Dr. Ron Ehrlich: [00:20:01] You got to change the cartridges. It’s got to be set into a calendar.
Aaron McKenzie: [00:20:05] Yeah. That’s like, you know, every six months, every year, depending on how much flow you’ve got going through just to be conscious of those little things. But you know, that’s a huge step, and it saves you so much more money than buying drinks everywhere. And it’s just water. Like people drinking all these different things.
Dr Ron Ehrlich: [00:20:18] Yeah. I mean, what are your thoughts on alkaline water?
Aaron McKenzie: [00:20:23] It should be salt in its alkaline.
Dr Ron Ehrlich: [00:20:24] Yeah. Well, you know that’s it.
Aaron McKenzie: [00:20:26] That’s it. You know. And once you understand breathing, it’s like, well, that’s the king of acid-alkaline.
Dr Ron Ehrlich: [00:20:30] That’s it.
Aaron McKenzie: [00:20:31] Forget about food, forget about water. Yeah. Just how you…
Dr. Ron Ehrlich: [00:20:34] I always think when I hear someone talk about alkaline water, it’s the most reductionist way of looking like I need to be more alkaline. Therefore I will drink alkaline water, ignoring the fact that on the way through your stomach, it’s sort of pH ot 2 for a reason.
Aaron McKenzie: [00:20:47] For the finger down there, it will melt it off.
Dr. Ron Ehrlich: [00:20:49] Yeah, I mean, it’s there for a reason. But then another point, which is, of course what makes a lot of your focus is on is a progressive movement. Yeah. And the thing that’s always you introduced me to the term functional movement. And I notice you using the word progressive movement.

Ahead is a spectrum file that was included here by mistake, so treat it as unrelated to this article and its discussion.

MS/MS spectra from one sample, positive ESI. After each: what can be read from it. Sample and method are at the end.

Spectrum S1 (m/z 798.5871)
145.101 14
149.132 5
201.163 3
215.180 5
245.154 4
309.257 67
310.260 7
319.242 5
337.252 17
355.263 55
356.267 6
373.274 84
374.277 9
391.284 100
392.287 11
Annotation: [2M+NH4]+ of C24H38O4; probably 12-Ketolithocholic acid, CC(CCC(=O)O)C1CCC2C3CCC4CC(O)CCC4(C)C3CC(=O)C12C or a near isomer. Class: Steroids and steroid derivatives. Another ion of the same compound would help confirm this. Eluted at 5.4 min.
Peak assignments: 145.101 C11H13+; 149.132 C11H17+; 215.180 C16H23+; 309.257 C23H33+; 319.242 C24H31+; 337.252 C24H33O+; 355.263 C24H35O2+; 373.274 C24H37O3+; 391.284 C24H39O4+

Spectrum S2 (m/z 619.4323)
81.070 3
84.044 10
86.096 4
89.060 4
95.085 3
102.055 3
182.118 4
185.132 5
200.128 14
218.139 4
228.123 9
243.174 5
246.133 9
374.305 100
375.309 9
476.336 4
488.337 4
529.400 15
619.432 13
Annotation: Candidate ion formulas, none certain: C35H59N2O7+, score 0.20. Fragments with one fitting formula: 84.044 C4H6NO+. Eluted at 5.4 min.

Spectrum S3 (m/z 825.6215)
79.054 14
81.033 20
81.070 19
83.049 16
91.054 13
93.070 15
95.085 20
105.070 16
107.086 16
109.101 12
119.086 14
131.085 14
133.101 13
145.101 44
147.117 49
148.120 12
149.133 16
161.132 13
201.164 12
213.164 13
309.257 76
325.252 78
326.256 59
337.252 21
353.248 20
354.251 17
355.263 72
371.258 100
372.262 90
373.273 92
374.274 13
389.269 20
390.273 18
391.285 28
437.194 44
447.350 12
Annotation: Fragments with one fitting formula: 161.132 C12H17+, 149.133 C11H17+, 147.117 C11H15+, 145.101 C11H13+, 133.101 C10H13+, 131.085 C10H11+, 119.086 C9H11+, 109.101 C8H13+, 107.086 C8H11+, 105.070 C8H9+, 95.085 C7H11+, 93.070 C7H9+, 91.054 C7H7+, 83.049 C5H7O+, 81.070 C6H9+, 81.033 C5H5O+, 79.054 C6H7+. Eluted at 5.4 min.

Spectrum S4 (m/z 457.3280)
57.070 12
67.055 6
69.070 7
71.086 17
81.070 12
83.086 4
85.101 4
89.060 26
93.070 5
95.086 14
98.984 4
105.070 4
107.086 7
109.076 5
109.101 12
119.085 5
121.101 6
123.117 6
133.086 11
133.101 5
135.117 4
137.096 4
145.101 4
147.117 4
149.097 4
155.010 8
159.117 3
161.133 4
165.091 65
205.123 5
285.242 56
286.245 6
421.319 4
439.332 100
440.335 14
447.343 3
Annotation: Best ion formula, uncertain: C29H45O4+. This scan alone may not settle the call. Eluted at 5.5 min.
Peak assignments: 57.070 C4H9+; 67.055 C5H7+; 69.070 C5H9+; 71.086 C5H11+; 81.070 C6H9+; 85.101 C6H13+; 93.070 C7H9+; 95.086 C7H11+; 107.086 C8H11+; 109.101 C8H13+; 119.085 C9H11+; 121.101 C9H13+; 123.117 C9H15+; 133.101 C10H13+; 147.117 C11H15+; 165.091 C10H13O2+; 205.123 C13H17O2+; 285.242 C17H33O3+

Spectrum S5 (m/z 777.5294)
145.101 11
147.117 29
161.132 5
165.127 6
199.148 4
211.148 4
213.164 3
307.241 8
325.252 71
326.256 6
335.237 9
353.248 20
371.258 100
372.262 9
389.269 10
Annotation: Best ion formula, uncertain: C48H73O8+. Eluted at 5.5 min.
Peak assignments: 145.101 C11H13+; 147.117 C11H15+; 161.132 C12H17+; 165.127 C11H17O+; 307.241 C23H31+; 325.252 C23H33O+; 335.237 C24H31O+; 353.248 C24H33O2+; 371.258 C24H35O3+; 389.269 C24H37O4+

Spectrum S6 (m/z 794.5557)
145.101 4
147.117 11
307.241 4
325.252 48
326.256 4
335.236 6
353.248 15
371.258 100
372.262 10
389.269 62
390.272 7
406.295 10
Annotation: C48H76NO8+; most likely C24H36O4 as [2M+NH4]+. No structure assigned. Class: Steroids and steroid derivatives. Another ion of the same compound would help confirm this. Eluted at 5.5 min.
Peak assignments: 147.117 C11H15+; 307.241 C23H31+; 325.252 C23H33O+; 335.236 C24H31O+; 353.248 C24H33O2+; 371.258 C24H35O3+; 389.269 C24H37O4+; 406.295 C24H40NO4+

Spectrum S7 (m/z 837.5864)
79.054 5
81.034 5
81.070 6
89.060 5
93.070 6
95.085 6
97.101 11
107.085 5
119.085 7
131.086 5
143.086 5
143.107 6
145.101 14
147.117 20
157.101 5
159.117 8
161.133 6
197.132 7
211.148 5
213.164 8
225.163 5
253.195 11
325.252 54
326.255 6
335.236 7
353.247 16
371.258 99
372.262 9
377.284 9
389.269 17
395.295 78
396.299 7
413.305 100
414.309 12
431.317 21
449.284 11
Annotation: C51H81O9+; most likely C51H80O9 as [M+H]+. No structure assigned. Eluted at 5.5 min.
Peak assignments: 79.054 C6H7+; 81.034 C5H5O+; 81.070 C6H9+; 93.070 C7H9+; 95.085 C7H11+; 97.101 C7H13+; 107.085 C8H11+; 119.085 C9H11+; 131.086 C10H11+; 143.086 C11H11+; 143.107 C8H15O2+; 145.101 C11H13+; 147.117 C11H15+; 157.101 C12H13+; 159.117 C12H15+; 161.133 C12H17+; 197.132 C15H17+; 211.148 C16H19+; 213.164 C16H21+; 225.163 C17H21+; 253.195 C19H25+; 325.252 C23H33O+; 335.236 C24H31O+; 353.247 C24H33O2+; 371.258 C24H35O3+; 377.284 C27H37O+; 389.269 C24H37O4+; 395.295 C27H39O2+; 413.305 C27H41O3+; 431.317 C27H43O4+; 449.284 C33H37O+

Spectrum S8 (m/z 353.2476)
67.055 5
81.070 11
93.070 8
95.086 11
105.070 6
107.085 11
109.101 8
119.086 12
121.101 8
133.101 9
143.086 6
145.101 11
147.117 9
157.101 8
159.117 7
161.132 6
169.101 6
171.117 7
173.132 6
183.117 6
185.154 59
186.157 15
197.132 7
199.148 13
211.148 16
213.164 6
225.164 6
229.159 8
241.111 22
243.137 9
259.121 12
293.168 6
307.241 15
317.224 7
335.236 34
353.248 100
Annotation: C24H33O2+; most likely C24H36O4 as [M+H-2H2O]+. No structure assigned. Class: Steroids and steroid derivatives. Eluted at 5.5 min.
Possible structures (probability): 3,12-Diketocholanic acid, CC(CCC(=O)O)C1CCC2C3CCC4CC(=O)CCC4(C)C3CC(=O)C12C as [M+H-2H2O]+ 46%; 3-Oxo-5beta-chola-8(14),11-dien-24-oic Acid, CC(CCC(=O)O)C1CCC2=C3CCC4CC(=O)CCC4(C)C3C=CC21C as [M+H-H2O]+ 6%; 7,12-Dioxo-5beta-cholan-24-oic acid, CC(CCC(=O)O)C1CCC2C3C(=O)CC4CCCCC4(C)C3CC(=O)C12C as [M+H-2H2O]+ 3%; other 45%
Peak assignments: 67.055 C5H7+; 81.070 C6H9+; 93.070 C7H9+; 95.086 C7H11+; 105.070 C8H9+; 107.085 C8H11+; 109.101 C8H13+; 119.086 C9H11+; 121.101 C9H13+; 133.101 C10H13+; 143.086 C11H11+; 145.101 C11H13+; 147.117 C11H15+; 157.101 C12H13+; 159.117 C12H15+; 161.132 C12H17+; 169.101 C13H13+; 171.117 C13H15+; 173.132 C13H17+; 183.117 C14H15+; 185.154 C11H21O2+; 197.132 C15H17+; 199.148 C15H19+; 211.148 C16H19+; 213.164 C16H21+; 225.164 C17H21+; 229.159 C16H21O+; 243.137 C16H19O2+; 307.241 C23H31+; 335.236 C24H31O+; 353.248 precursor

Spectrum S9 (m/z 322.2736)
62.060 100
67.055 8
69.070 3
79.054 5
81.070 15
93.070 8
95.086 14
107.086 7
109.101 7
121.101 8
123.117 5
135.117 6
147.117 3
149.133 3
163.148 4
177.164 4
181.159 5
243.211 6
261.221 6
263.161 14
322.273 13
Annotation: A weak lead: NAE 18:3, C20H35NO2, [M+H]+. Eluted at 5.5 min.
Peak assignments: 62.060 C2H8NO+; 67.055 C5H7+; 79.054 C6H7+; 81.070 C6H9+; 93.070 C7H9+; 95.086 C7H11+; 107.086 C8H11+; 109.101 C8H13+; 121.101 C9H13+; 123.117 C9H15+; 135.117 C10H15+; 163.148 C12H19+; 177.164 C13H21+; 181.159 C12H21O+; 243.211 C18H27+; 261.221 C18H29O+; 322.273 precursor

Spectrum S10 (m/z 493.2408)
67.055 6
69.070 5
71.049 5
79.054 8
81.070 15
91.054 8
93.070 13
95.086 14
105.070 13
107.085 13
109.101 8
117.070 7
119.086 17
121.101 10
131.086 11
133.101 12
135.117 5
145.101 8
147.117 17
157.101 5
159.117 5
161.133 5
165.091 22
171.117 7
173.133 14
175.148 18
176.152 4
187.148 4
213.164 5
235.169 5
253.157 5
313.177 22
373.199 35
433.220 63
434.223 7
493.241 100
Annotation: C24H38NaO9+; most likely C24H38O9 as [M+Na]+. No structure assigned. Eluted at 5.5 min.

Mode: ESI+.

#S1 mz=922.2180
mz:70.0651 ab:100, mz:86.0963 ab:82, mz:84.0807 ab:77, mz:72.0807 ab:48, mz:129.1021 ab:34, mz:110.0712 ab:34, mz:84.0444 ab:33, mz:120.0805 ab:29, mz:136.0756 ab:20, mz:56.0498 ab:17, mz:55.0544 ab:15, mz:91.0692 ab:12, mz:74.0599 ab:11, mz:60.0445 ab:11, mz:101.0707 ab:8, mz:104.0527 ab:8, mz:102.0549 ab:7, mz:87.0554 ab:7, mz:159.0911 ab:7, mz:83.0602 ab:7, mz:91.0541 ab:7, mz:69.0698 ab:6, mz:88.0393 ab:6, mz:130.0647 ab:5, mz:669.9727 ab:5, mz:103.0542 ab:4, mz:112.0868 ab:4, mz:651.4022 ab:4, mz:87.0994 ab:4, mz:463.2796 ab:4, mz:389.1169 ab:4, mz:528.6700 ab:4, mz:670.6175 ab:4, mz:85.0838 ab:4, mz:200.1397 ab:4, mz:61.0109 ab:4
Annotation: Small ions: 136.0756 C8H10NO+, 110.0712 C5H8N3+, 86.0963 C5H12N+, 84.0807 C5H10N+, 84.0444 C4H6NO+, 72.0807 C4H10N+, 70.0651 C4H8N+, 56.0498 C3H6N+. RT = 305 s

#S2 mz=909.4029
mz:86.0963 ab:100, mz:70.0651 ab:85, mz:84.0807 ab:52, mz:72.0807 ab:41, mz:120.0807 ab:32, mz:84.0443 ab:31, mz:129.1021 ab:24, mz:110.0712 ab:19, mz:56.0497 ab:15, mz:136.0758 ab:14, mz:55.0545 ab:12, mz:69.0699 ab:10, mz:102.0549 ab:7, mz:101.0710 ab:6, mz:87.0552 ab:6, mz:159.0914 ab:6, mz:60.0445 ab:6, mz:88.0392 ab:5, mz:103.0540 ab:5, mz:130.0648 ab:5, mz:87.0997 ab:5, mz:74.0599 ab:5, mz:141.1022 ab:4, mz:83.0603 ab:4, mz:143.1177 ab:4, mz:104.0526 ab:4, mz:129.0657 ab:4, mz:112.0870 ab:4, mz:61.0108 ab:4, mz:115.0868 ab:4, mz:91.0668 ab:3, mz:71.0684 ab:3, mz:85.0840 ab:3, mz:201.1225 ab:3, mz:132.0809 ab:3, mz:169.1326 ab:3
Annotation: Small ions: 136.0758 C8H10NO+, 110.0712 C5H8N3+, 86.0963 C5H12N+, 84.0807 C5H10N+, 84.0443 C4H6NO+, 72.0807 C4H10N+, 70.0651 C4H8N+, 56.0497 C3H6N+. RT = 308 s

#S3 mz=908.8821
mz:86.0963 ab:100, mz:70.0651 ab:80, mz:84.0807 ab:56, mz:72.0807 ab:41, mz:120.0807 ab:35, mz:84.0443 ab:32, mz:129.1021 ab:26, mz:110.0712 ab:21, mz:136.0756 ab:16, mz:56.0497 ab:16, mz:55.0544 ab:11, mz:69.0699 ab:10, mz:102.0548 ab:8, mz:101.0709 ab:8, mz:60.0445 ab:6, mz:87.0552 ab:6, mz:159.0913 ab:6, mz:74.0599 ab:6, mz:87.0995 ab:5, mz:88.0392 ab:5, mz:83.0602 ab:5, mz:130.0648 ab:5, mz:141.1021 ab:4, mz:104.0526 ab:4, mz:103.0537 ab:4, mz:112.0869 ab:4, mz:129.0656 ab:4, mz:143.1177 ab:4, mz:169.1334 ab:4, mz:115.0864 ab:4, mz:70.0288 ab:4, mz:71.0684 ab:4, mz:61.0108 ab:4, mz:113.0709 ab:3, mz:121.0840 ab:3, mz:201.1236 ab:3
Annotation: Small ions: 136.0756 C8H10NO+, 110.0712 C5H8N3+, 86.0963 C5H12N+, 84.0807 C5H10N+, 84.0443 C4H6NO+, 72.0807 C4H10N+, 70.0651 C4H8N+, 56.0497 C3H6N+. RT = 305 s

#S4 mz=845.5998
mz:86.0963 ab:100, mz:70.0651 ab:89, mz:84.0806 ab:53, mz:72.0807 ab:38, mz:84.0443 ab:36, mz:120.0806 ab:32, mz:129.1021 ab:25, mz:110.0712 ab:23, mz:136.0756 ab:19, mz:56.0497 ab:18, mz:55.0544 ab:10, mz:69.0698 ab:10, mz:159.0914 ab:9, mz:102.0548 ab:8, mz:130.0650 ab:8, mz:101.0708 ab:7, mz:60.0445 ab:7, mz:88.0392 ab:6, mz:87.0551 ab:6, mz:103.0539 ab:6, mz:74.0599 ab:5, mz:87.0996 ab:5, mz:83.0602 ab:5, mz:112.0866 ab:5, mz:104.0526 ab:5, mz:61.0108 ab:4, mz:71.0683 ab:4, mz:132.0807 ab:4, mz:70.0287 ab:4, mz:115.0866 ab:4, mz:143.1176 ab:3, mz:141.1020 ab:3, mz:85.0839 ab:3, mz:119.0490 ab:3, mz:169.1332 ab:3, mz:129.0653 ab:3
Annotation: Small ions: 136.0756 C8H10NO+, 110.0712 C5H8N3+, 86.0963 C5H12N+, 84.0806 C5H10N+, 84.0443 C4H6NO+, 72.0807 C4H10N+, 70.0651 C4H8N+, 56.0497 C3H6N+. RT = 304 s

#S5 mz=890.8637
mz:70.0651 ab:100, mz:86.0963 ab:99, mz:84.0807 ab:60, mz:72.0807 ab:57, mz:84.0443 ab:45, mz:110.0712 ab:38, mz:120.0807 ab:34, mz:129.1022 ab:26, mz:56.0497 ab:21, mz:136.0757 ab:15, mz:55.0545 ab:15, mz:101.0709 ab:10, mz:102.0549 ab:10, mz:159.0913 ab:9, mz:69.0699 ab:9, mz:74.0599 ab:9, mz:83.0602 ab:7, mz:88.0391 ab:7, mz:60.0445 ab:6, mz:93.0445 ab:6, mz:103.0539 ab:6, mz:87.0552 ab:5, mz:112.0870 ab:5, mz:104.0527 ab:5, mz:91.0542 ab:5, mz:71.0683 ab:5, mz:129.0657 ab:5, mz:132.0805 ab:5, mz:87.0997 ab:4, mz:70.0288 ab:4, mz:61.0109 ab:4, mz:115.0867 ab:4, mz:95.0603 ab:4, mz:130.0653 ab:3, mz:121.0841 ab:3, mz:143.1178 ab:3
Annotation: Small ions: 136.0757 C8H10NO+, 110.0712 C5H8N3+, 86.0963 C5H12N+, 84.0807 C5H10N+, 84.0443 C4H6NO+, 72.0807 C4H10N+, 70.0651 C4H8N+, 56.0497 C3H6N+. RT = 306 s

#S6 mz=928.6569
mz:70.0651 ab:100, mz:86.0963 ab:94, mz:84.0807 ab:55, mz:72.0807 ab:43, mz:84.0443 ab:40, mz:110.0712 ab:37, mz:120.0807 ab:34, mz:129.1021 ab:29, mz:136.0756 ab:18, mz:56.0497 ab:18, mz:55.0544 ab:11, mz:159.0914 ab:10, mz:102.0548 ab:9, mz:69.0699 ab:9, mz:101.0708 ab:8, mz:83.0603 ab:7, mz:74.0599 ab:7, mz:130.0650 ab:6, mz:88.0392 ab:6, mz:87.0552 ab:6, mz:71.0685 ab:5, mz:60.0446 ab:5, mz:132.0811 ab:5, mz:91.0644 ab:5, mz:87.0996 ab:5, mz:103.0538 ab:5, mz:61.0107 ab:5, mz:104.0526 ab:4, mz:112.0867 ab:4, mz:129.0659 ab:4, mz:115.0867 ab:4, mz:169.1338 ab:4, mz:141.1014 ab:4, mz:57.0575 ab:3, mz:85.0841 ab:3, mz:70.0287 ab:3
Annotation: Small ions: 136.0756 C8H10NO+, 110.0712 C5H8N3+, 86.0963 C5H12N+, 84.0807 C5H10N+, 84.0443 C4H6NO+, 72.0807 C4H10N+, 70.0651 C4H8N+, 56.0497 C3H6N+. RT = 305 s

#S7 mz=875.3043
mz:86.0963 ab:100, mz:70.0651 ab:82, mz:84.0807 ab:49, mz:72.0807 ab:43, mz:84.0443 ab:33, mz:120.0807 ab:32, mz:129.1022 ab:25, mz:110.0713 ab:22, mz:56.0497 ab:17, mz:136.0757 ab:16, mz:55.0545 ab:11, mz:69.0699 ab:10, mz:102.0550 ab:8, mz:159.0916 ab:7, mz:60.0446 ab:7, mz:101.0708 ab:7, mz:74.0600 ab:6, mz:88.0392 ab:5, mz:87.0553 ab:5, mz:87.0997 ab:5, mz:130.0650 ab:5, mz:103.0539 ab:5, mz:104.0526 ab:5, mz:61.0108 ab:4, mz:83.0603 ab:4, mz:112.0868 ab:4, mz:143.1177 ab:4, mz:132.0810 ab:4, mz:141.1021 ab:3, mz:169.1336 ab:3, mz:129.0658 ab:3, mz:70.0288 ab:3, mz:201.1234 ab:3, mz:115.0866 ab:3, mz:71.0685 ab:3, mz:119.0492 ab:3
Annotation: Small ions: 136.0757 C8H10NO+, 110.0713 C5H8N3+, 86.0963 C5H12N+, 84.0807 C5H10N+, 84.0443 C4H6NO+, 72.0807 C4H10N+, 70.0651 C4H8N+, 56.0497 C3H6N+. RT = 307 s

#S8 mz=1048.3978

Aaron McKenzie: [00:21:04] Yeah.
Dr. Ron Ehrlich: [00:21:05] Tell us about those two.
Aaron McKenzie: [00:21:08] Yeah, it is. And it’s funny because, you know, like people kind of jump on to a way of saying something and becomes popular and exhausted, and everybody’s kind of sick of hearing it all. Yeah, it doesn’t have the same effect. So functional was just, you know, what you use in life.
So I like functional muscle mats. So muscles that you can use because if you’re on a machine doing a specific movement, your body will mold around that. So if you’re using a machine bench press, for example, you don’t have to stabilise, you just move the weight, and you can make the muscles stronger. But off that machine, there’s no strength because you don’t have all the stability that goes with the core recruitment and the whole body action.
Aaron McKenzie: [00:21:43] Whereas if you took a single arm cable push or even just throwing a ball and even doing a push up wave, you know you’re moving your body over the earth, and that’s a fixed object. Whereas if you’re moving an object with a kind of cable push movement, then you have to integrate your whole body.
So if I’m just pushing you like we’re standing up and where, you know, in a sports situation where you’re wrestling or whatever, you’re pushing the other person. And so you have to use your whole body. So there’s a functional amount of strength. So you want to train, so it carries over for your life.